A Wyandotte County judge has thrown out all five remaining criminal indictments stemming from the death three years ago of 10-year-old Caleb Schwab on the Verruckt water slide at the Schlitterbahn waterpark, finding that they were tainted by grand jury abuse.
Judge Robert P. Burns ruled that improper evidence and testimony were presented to the grand jury, requiring the indictments’ dismissal.
Burns agreed with the defendants, who complained that the grand jury was shown a made-for-TV Travel Channel video that was highly dramatized; that the state’s expert witness repeatedly referred to engineering standards that were not required under Kansas law at the time Verruckt was constructed; and that the same expert improperly referred to another death that occurred at a Schlitterbahn waterpark in Texas in 2013.
In his 12-page order, Burns said he had “grave doubts” about the propriety of the evidence presented to the grand jury.
“Quite simply,” he wrote, “these defendants were not afforded the due process protections and fundamental fairness Kansas law requires.”
Caleb Schwab was killed on Aug. 7, 2016, at the Kansas City, Kansas, waterpark when the raft he was riding in went airborne and struck a metal pole.
Schwab was the son of Scott Schwab, who was a Republican member of the House of Representatives when his son died. Scott Schwab was elected Kansas secretary of state in November, succeeding Kris Kobach.
The Schwab family settled its wrongful death case with Schlitterbahn for about $20 million, but the indictments were intended to affix criminal blame for the boy’s death.
The judge’s ruling was a black eye for the Kansas Attorney General’s Office, which presented the cases to the grand jury, and leaves open the question of whether anyone will be held criminally accountable for Schwab’s death.
Kansas Attorney General Derek Schmidt late Friday afternoon released a statement saying he “was obviously disappointed and respectfully disagree with the court's decision.”
“We will review the ruling carefully, including the court’s observation that the ruling ‘does not preclude the possibility that the State could continue to pursue this matter in a criminal court,’ and take a fresh look at the evidence and applicable law in this tragic and troubling case to determine the best course forward,” Schmidt said.
Burns noted in his ruling that prosecutors can still pursue the matter before a different grand jury. Or they can go the more traditional route and file a criminal complaint, letting a judge determine whether there is probable cause for the defendants to stand trial.
Carl Cornwell, a criminal defense attorney who represented one of the defendants, Jeffrey Wayne Henry, said he believed political considerations were behind the indictments.
“I really didn't think when we initially got the case that it was politically motivated. But let me just ask you this: Suppose it was some disadvantaged young kid from Wyandotte County. Do you think they’d have filed criminal charges? Yeah, I don't think so,” he said.
Schwab’s office referred inquiries to the Schwab family attorney, Michael Rader, who said the family would have no comment about today’s ruling.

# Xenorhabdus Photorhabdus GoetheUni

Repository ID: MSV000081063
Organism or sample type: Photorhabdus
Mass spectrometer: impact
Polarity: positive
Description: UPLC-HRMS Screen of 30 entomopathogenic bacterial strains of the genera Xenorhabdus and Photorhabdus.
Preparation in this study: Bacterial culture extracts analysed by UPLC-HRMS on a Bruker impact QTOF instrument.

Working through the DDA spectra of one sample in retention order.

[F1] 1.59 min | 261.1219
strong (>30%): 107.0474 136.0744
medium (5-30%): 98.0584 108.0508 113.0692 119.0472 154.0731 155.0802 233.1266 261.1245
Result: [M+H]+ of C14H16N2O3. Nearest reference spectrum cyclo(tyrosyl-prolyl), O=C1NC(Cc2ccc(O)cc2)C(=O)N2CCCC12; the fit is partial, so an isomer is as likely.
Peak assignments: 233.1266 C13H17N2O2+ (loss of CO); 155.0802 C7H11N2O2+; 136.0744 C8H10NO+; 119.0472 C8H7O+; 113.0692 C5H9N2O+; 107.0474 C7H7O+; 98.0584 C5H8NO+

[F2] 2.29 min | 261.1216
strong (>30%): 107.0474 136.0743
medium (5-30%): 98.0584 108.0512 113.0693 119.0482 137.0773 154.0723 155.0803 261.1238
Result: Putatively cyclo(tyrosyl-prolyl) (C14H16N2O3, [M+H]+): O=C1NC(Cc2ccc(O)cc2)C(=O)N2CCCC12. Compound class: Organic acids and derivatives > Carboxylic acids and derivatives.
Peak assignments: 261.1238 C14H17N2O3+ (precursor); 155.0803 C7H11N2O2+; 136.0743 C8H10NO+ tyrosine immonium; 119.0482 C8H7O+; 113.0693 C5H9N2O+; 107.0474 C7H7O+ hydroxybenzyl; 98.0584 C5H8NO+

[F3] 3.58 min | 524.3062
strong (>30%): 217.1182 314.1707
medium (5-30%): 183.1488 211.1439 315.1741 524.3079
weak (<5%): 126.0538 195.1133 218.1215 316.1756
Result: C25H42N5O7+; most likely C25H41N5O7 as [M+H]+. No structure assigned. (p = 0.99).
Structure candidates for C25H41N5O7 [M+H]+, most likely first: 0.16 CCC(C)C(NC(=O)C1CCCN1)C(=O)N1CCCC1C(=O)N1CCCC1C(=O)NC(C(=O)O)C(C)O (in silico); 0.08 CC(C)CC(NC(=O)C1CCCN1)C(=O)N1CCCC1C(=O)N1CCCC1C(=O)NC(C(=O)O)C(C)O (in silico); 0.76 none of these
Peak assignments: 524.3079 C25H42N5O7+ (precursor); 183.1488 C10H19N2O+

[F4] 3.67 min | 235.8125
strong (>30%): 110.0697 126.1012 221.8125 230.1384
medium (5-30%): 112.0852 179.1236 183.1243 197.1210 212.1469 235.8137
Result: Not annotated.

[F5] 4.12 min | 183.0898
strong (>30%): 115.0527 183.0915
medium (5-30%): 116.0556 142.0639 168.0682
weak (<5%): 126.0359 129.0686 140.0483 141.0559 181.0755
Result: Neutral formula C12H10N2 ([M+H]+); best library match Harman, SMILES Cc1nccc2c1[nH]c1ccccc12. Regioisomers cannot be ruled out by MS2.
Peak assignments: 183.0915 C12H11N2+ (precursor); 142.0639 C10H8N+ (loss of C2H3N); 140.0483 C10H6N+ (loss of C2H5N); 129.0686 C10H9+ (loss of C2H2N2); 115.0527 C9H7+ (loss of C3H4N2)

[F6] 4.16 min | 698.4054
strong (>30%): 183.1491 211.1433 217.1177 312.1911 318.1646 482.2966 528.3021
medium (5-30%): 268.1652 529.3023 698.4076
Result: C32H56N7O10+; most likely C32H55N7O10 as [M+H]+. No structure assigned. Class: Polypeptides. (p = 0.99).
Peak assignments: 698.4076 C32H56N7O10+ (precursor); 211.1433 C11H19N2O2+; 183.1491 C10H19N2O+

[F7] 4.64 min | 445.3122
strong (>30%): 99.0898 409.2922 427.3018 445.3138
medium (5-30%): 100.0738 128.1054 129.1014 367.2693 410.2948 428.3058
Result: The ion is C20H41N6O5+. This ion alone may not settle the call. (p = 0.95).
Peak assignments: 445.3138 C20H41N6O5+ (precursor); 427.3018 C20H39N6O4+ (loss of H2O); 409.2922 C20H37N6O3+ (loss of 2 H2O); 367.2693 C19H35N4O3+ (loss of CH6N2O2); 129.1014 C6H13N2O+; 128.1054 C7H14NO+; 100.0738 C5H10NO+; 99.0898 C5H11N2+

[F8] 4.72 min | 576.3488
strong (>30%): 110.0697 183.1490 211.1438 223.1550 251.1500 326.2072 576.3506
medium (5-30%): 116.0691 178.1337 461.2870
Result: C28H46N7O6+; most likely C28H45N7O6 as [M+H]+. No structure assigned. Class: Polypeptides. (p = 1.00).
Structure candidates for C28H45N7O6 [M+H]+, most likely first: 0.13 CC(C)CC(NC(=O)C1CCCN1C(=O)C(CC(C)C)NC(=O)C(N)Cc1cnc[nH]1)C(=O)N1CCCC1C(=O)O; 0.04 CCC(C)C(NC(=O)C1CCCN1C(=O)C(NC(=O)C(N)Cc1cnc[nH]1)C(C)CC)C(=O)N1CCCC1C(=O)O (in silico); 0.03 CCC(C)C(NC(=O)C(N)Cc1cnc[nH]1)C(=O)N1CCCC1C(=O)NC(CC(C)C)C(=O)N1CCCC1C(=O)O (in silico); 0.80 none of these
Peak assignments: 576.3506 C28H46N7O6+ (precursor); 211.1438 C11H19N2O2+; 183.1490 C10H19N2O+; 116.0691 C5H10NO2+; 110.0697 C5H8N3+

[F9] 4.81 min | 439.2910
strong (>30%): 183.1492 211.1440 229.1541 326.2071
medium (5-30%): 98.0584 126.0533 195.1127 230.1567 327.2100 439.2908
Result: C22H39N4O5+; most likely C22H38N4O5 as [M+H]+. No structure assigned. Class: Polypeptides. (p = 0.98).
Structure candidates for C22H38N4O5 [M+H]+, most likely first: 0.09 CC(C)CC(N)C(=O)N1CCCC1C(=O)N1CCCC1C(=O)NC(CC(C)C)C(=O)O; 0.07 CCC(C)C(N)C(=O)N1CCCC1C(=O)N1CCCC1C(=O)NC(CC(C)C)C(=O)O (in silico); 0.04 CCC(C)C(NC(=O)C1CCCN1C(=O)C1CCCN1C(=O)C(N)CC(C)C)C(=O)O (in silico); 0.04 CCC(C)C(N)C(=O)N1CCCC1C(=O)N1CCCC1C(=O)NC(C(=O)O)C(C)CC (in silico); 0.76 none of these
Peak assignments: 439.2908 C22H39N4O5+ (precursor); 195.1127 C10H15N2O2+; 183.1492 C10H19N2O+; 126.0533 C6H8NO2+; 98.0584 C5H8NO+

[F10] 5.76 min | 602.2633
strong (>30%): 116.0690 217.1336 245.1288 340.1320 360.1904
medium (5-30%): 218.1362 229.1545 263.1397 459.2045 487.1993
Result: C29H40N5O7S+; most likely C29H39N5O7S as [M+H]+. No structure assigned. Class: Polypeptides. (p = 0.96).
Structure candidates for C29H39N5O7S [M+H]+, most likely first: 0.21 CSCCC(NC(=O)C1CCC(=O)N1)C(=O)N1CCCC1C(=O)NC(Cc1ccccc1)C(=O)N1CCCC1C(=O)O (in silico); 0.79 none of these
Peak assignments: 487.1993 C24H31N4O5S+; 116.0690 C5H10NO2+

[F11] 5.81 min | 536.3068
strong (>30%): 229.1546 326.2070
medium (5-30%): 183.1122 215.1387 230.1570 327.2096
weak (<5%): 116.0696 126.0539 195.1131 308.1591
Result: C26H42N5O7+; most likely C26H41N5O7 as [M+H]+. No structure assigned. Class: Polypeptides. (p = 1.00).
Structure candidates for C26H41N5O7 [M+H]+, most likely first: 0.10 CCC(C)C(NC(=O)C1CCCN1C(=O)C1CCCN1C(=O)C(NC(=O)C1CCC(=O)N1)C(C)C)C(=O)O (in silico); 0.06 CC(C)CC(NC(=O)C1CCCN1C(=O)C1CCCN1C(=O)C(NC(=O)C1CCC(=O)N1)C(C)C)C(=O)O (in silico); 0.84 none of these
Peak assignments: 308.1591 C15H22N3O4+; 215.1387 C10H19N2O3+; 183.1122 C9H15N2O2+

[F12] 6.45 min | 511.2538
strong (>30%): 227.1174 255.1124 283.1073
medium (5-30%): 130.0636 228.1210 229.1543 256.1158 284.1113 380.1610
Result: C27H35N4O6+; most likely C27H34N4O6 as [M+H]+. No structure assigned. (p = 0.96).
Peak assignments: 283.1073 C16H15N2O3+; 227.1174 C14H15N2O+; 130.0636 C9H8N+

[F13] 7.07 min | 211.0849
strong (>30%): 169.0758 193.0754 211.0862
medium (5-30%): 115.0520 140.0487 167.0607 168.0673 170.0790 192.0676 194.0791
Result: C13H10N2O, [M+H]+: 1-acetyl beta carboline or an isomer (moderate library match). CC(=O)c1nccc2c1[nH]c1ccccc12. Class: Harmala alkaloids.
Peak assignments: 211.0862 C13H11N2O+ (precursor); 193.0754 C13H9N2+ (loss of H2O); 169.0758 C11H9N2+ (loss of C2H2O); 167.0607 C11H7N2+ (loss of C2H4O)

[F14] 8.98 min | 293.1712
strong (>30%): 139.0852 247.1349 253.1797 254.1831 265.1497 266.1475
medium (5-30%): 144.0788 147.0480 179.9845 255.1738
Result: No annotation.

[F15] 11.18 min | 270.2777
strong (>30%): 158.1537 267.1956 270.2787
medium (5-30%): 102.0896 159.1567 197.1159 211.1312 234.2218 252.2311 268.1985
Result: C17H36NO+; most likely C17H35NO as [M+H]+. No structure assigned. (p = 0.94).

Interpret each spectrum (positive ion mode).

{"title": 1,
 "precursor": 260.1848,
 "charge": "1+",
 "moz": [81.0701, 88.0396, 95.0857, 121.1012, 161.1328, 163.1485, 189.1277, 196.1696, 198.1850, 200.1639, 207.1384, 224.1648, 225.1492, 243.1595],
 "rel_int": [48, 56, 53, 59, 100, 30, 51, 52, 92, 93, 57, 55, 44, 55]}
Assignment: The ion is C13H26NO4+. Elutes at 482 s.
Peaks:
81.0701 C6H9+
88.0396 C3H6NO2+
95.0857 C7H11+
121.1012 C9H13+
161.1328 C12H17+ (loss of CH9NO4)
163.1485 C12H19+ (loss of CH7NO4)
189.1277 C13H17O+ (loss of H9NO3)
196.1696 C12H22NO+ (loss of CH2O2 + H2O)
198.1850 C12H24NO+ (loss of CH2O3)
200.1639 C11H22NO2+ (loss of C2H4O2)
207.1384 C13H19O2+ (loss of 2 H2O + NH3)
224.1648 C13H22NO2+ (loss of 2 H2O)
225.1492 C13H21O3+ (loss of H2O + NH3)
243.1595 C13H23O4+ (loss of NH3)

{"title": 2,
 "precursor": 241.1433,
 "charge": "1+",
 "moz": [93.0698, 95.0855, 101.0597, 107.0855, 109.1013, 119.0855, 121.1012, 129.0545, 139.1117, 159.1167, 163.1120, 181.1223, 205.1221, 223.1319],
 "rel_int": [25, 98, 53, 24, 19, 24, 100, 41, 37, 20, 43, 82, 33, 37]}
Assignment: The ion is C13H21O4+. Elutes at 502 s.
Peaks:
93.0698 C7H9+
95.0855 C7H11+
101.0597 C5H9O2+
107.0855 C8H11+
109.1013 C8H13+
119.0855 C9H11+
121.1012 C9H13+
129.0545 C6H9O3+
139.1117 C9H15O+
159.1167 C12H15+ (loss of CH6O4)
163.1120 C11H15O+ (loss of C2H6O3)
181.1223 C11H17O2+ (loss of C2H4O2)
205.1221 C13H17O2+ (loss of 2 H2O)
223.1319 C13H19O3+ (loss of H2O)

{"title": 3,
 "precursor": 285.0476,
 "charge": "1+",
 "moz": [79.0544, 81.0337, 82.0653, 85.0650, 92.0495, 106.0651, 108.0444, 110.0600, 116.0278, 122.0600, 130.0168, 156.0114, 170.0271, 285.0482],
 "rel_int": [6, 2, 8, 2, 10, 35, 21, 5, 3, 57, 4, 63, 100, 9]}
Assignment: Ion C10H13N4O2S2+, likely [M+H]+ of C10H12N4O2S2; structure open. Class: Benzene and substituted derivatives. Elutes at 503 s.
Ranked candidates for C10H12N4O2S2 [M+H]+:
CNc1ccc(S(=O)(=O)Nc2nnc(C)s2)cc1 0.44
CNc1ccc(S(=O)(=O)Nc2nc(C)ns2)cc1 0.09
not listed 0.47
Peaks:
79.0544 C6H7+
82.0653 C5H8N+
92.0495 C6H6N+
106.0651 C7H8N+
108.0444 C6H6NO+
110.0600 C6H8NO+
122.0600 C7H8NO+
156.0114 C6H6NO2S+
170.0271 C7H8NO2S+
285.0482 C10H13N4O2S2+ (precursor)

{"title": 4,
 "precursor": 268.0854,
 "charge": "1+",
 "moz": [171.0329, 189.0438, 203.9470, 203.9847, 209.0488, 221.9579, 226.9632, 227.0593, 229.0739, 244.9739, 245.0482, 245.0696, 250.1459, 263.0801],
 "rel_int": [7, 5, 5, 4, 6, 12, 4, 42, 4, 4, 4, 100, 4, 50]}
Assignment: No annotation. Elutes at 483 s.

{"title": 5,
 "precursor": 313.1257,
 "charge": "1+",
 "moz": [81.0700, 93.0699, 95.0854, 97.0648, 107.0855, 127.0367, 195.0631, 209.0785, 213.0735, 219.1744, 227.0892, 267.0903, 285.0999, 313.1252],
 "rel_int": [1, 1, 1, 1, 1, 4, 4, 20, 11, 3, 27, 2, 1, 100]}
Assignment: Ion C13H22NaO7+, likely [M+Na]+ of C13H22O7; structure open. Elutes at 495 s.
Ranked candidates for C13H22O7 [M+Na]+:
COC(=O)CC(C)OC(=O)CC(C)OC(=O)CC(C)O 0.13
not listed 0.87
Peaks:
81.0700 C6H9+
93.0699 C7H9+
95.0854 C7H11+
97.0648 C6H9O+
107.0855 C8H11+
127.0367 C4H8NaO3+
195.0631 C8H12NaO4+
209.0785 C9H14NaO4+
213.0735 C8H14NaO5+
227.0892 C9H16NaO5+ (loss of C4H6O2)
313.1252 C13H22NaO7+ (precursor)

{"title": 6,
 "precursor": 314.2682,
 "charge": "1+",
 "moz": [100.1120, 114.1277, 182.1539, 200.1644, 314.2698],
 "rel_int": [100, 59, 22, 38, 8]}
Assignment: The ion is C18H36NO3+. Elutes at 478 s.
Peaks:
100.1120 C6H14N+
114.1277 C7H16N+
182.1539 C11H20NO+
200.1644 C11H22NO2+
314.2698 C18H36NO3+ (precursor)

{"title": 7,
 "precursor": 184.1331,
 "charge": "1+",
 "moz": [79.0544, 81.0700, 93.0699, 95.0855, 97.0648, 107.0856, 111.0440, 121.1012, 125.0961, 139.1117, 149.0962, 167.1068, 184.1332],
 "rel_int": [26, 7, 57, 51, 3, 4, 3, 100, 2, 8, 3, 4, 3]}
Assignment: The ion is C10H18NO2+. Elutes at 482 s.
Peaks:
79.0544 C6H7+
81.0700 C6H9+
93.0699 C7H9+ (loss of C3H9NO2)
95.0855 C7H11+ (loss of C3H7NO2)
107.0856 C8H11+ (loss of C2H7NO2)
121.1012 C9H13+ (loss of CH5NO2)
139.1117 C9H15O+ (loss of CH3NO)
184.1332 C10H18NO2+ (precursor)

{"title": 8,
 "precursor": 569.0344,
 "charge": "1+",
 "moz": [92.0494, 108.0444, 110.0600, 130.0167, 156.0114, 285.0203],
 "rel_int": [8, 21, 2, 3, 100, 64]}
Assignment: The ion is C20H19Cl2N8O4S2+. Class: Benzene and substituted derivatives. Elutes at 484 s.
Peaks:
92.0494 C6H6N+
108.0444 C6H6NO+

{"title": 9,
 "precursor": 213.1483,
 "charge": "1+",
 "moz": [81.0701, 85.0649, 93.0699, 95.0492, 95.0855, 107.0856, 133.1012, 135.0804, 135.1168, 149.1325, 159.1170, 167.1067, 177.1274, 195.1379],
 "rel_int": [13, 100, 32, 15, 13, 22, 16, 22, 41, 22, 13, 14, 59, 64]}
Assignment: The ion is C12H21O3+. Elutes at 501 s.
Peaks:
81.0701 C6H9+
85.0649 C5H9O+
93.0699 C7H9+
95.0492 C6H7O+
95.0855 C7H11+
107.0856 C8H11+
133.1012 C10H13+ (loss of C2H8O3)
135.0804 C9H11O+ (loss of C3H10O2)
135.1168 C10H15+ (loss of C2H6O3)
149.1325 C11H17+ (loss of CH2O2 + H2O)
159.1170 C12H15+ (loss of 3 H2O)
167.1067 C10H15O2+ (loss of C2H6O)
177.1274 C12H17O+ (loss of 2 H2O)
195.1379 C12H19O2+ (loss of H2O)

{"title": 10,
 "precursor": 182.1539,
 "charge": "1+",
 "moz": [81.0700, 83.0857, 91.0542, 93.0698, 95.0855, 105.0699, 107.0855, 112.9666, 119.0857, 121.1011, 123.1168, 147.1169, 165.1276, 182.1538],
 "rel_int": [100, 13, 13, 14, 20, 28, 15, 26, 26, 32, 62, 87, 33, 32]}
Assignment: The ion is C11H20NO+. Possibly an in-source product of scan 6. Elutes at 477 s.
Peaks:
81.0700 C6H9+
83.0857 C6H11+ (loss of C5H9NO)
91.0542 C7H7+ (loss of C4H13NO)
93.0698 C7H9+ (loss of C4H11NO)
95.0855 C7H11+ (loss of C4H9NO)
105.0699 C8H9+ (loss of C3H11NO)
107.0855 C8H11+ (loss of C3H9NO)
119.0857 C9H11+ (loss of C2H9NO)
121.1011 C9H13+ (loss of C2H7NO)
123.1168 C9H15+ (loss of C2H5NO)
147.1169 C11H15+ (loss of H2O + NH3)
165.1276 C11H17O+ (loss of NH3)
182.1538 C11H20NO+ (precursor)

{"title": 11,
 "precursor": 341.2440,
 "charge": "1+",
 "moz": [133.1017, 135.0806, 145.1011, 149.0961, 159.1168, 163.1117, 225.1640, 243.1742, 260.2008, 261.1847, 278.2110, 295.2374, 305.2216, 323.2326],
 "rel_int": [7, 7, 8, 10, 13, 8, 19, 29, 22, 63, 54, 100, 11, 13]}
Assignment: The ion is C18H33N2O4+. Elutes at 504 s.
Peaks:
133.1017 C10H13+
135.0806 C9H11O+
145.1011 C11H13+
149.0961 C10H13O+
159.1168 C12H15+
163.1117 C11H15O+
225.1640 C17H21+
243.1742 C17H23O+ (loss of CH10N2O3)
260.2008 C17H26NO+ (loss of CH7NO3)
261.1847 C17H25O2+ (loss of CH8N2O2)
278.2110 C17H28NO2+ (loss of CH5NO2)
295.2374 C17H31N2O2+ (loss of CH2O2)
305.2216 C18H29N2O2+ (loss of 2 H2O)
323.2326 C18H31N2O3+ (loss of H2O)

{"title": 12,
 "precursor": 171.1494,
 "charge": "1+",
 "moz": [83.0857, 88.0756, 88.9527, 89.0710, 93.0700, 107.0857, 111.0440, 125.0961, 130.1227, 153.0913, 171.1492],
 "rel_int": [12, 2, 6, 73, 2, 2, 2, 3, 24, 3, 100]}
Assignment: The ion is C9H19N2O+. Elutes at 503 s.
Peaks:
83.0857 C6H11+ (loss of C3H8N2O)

The grand jury had returned multiple indictments in connection with Schwab’s death:
- Henry, whose family owns and operates Texas-based Schlitterbahn and who helped design the water slide, was charged with second-degree murder, aggravated battery and other counts.
- John Schooley, another designer of the water slide, was charged with second-degree murder, aggravated battery and other counts.
- Tyler Austin Miles, the park’s former director of operations, was charged with involuntary manslaughter, aggravated battery and other counts.
- Schlitterbahn itself was charged with involuntary manslaughter and other counts.
- Henry & Sons Construction Co., a general contractor owned by Schlitterbahn, was charged with second-degree murder, aggravated battery and other counts.
- David Hughes, a maintenance supervisor, and John Zalsman, a member of the park’s maintenance crew, were charged with obstructing law enforcement by giving false information to investigators. The two went on trial in October and were acquitted.
Demolition of the 17-story water slide, which Schlitterbahn billed as the world’s tallest, began several months ago.
Verruckt, which means insane in German, was conceived by Henry, who, as his indictment noted, was a high school dropout with no engineering credentials. The ride opened in the summer of 2014 and consisted of a 17-story plunge with a five-story uphill midsection.
The indictments of Henry and Schooley alleged that the two “lacked technical expertise to design a properly functioning water slide” and used “crude trial-and-error methods” in their rush to open the ride.
In his ruling, Judge Burns acknowledged the fraught nature of the case.
“I obviously recognize that the circumstances and events giving rise to these indictments are indisputably tragic,” he wrote. “A young child’s life was lost and his troubling death was mourned by family, friends and the entire Kansas City community and beyond. Additionally, the investigation revealed many others were injured when they were supposed to be enjoying the thrill of riding the world’s tallest waterslide. But the decision to dismiss these charges at this time does not preclude the possibility that the State continue to pursue this matter in a criminal court.”
Dan Margolies is a senior reporter and editor at KCUR. You can reach him on Twitter @DanMargolies.